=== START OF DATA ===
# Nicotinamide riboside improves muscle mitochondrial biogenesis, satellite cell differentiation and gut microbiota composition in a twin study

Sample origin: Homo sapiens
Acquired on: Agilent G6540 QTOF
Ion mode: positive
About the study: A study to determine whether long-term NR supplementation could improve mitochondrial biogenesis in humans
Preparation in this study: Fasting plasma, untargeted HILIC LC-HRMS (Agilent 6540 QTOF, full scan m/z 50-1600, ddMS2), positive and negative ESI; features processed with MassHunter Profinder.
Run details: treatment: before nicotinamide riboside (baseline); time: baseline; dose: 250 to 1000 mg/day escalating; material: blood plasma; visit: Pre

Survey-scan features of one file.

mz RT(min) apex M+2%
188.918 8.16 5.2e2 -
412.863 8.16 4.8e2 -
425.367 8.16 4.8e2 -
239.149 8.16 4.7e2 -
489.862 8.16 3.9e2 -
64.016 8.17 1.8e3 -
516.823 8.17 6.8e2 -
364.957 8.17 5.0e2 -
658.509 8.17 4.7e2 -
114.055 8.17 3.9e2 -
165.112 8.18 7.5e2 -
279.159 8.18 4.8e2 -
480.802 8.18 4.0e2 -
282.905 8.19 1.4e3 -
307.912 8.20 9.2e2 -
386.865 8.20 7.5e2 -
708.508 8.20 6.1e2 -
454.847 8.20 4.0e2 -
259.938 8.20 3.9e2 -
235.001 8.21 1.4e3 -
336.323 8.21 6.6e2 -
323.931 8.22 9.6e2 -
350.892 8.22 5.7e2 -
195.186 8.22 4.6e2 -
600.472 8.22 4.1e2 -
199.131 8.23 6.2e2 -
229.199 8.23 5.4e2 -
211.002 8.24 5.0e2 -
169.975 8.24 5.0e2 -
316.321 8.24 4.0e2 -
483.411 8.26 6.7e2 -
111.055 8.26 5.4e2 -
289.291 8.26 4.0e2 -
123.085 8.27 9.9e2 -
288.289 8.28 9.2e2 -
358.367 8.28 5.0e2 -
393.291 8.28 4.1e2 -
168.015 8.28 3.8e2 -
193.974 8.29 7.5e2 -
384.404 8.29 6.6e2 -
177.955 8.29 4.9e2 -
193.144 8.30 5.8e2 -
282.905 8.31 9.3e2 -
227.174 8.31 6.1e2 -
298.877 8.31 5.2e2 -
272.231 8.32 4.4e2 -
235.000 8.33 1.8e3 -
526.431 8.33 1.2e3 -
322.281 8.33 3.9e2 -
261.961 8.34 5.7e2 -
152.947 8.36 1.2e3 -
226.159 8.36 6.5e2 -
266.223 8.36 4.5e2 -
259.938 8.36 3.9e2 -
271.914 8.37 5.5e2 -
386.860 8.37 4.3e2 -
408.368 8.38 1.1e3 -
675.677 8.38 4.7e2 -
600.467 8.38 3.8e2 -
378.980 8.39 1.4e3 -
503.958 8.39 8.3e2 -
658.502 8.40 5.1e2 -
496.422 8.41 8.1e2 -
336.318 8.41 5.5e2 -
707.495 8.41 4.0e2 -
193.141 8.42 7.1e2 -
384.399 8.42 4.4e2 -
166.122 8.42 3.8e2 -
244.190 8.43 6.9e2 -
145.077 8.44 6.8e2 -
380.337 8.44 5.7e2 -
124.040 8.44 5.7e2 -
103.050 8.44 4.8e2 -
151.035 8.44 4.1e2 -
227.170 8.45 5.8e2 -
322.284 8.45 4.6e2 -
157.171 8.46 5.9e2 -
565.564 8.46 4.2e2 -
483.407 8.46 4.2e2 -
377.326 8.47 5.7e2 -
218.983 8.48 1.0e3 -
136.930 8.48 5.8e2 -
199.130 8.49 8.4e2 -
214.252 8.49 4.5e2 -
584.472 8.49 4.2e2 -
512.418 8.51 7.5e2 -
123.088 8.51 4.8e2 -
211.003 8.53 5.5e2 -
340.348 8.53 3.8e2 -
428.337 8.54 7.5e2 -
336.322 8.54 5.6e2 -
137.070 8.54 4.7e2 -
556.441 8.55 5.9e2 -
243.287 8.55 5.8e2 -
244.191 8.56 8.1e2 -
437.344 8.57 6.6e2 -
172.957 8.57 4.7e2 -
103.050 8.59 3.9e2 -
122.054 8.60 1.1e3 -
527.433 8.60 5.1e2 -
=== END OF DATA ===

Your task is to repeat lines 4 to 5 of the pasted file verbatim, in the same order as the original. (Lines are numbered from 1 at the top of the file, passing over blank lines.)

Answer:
Ion mode: positive
About the study: A study to determine whether long-term NR supplementation could improve mitochondrial biogenesis in humans